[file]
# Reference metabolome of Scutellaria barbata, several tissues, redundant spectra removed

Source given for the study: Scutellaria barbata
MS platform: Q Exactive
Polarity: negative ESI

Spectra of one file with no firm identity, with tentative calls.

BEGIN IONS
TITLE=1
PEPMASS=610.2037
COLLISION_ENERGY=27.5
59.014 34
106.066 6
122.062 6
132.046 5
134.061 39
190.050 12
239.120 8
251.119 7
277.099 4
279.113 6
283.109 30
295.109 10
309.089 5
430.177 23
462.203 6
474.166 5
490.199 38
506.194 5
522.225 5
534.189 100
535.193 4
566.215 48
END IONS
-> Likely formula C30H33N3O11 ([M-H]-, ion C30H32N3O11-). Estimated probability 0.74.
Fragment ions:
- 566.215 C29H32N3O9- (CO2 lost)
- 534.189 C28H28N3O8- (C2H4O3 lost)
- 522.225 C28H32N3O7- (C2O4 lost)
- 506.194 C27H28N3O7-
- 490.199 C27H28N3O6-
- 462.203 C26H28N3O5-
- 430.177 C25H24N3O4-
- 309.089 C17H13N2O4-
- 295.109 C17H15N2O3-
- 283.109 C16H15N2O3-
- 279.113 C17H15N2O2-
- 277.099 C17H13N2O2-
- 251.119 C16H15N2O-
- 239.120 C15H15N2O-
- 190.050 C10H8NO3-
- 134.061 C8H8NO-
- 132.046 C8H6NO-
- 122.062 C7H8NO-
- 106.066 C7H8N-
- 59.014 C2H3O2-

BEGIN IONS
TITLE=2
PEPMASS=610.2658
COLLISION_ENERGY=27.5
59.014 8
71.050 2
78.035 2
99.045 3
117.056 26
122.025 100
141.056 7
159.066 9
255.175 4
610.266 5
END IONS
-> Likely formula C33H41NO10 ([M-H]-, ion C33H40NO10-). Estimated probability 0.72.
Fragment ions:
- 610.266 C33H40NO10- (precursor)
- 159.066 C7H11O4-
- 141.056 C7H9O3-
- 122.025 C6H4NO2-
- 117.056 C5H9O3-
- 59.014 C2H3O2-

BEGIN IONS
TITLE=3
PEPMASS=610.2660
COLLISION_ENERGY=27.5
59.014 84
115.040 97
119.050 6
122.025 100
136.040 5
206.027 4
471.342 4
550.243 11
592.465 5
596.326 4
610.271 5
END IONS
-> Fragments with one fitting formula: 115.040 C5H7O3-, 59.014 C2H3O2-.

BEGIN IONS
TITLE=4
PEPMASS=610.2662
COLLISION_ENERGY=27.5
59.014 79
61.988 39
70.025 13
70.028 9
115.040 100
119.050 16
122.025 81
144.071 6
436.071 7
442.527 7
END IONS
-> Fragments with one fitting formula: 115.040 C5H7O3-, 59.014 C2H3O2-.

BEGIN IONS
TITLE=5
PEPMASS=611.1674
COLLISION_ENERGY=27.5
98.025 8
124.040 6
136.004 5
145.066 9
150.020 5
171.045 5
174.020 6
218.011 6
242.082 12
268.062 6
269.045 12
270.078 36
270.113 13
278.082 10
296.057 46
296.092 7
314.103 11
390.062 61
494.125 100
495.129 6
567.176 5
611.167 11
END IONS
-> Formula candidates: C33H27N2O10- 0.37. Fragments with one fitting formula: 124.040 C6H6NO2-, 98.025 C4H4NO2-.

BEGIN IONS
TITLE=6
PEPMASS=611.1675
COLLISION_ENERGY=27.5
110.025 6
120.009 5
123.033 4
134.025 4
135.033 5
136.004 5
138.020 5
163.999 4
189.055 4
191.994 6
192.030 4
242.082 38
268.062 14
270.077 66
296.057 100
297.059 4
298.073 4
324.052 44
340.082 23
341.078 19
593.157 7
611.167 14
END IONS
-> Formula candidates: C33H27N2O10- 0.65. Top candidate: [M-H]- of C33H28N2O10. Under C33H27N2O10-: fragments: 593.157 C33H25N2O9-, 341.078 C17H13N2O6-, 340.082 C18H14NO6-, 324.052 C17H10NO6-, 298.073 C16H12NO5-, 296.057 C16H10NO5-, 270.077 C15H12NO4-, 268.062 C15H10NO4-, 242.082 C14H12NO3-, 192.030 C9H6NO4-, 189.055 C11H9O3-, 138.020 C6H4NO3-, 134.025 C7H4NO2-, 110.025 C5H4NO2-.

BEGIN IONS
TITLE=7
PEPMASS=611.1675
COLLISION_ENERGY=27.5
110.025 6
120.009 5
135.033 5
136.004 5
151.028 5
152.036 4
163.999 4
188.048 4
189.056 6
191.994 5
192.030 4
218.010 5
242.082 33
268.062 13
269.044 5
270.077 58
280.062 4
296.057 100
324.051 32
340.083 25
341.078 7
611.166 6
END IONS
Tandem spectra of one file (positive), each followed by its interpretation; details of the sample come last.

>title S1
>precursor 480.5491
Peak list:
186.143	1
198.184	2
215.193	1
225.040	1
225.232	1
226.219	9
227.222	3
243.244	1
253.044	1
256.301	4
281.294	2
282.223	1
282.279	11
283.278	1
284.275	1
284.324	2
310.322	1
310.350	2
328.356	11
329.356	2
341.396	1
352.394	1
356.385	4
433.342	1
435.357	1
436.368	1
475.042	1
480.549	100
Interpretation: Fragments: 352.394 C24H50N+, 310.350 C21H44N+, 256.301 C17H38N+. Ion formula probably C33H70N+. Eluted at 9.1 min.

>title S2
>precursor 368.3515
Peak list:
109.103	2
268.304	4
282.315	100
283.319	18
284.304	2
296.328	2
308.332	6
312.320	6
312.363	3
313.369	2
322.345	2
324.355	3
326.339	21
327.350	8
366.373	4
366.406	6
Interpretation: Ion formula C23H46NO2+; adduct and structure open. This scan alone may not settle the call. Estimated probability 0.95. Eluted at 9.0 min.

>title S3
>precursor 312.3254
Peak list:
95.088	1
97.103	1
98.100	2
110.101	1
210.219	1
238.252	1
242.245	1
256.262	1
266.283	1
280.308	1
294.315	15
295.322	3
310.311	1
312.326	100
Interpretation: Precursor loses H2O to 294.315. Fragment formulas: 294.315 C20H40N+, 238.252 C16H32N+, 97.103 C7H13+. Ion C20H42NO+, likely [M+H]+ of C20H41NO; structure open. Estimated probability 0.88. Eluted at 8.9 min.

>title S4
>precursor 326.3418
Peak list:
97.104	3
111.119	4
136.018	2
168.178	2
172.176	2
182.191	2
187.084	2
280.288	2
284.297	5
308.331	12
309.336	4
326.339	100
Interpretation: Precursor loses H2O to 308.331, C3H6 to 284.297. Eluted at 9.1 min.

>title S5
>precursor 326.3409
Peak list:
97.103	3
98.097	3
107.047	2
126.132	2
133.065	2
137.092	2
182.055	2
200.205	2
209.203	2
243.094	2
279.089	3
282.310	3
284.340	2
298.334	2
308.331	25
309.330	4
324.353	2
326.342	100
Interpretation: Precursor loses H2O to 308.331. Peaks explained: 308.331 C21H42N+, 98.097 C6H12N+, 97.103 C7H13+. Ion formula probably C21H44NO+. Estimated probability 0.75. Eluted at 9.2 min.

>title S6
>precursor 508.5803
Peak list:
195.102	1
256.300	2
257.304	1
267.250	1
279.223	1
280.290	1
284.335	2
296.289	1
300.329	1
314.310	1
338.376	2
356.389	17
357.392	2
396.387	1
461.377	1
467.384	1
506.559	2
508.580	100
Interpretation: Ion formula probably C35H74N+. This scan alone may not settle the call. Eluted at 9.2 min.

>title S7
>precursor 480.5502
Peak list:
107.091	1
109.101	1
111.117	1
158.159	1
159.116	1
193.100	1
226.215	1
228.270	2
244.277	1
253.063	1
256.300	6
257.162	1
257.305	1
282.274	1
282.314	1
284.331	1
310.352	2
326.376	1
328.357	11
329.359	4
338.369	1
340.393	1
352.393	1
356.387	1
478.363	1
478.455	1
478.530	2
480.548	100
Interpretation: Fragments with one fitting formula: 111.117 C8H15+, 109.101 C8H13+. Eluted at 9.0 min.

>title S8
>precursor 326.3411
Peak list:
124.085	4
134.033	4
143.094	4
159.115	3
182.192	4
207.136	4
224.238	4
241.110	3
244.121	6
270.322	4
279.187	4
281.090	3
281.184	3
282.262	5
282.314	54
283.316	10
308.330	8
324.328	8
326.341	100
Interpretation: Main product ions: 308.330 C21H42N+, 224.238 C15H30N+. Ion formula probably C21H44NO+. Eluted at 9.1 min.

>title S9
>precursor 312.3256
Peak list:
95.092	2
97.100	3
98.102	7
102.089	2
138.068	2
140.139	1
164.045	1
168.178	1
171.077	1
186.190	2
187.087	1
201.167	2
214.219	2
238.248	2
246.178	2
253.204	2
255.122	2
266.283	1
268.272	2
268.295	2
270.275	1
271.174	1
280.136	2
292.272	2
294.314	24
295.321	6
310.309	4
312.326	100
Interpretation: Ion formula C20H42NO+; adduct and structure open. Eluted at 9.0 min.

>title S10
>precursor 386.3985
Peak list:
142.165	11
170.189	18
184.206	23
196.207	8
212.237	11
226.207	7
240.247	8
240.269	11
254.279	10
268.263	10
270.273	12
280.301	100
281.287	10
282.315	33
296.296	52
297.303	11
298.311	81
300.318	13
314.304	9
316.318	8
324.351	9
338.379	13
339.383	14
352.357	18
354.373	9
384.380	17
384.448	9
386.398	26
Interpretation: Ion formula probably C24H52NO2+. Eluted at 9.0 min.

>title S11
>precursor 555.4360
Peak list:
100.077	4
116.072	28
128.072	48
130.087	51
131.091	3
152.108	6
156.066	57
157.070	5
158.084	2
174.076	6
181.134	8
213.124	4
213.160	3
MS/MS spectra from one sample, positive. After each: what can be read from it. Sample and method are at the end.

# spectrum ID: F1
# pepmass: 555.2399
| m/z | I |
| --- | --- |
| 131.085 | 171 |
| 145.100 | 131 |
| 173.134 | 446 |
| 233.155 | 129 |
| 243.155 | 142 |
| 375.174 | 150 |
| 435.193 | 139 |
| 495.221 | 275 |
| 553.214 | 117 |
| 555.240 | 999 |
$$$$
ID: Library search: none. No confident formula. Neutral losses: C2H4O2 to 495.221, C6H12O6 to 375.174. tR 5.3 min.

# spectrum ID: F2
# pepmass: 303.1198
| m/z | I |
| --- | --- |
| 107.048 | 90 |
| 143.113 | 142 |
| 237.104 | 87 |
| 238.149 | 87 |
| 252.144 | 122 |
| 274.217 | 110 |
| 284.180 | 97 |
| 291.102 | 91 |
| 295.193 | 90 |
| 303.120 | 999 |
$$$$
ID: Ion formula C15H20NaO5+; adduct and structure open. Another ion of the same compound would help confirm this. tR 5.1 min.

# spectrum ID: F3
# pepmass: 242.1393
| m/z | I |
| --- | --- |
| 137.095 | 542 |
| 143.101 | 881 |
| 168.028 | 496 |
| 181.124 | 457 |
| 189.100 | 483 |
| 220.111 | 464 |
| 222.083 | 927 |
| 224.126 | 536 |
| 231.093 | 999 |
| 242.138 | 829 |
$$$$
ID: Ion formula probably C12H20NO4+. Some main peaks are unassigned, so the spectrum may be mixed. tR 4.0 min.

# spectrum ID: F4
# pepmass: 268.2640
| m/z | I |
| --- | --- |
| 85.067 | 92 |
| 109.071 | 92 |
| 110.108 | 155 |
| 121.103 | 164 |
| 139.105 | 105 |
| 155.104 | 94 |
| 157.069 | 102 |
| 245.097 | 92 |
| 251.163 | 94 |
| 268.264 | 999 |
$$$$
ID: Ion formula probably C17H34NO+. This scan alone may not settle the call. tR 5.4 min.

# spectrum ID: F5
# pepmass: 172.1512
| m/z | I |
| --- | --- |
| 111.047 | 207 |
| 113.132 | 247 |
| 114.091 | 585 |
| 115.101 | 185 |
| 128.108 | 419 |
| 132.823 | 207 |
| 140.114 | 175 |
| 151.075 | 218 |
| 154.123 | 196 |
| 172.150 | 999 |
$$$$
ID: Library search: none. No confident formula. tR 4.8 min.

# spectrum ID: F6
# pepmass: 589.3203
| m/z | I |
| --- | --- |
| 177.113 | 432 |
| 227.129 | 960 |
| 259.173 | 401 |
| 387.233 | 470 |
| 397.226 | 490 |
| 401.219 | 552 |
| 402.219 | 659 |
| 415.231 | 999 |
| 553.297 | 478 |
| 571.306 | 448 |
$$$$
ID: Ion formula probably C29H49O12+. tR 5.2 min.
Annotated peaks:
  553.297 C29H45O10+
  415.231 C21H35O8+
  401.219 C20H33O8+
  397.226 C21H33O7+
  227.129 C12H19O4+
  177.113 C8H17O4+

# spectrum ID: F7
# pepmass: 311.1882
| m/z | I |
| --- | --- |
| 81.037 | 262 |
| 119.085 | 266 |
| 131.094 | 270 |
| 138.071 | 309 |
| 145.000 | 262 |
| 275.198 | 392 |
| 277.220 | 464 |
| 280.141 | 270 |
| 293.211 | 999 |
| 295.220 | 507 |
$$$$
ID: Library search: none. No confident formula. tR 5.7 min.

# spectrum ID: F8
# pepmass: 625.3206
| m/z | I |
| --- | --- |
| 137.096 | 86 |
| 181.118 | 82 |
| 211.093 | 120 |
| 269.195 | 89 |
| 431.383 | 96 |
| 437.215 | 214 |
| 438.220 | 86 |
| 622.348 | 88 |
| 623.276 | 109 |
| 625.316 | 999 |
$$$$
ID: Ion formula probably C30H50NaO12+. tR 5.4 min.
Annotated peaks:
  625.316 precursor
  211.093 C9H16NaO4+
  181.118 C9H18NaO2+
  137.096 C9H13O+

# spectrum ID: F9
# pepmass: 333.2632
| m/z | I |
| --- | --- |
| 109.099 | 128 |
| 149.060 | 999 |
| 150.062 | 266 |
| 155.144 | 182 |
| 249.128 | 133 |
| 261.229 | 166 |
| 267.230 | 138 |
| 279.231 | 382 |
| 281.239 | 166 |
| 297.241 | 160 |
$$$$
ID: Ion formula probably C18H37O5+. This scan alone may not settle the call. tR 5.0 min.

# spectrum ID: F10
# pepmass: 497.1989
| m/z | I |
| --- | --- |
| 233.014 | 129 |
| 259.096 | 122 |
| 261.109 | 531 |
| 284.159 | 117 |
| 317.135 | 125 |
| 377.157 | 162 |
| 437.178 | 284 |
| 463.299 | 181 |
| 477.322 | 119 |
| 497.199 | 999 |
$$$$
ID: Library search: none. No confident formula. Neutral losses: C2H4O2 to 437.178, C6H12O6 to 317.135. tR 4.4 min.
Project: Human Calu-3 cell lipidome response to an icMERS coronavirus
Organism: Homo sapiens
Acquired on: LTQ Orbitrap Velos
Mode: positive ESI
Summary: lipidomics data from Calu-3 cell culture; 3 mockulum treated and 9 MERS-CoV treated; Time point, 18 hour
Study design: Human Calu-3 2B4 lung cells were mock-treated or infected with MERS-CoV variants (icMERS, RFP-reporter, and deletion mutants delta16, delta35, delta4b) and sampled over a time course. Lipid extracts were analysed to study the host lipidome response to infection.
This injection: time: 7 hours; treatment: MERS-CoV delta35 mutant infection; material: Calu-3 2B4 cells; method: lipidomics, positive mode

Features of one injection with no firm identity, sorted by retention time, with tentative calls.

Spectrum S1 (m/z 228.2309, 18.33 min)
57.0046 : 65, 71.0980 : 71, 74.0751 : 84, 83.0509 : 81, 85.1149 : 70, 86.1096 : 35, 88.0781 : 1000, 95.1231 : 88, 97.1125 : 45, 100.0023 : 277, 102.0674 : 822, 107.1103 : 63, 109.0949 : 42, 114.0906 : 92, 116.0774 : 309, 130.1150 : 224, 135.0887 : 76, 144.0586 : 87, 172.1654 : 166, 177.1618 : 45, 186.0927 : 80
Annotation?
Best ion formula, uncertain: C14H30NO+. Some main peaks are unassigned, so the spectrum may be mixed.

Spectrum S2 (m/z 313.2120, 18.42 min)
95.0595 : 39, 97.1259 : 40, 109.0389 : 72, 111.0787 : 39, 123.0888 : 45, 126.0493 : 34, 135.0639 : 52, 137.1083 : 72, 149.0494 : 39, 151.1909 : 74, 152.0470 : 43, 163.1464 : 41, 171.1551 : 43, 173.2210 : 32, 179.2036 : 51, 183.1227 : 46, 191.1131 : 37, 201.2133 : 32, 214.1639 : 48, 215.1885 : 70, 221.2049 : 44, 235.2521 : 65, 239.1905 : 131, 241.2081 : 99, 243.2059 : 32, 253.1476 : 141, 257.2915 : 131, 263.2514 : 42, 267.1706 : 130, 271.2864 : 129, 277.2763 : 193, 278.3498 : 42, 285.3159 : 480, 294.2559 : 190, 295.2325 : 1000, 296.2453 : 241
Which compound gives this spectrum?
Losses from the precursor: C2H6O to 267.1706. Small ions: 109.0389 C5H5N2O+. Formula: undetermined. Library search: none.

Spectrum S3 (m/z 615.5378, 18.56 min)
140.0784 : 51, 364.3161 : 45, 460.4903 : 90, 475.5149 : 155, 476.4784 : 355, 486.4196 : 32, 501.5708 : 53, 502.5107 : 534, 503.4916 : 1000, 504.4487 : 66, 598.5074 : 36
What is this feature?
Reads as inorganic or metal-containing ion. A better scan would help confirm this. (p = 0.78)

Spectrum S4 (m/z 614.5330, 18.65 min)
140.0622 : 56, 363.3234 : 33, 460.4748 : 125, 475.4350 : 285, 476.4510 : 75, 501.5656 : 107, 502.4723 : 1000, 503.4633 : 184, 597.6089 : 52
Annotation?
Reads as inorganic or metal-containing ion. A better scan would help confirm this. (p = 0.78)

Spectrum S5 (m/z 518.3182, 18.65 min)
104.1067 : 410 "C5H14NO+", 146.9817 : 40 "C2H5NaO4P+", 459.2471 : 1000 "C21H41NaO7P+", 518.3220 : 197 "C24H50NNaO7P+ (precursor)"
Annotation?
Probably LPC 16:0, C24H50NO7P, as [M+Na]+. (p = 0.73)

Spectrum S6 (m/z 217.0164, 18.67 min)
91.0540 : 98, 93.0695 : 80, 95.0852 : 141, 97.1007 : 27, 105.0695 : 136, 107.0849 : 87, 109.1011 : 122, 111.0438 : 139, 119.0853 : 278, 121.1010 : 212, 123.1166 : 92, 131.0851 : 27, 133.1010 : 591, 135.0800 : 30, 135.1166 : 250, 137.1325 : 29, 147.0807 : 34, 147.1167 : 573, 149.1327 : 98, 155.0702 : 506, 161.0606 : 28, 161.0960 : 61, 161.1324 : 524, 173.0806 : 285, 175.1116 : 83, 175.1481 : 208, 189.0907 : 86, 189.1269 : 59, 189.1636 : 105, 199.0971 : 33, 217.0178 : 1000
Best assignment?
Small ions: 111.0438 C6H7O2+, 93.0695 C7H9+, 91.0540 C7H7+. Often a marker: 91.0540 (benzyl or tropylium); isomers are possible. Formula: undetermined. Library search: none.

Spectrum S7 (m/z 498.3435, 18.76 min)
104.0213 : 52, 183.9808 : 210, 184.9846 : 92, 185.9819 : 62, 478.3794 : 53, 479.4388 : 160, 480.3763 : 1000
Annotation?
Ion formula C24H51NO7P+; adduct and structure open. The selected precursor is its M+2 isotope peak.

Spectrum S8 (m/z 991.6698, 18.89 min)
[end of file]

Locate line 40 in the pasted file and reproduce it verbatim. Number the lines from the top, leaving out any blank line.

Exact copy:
- 462.203 C26H28N3O5-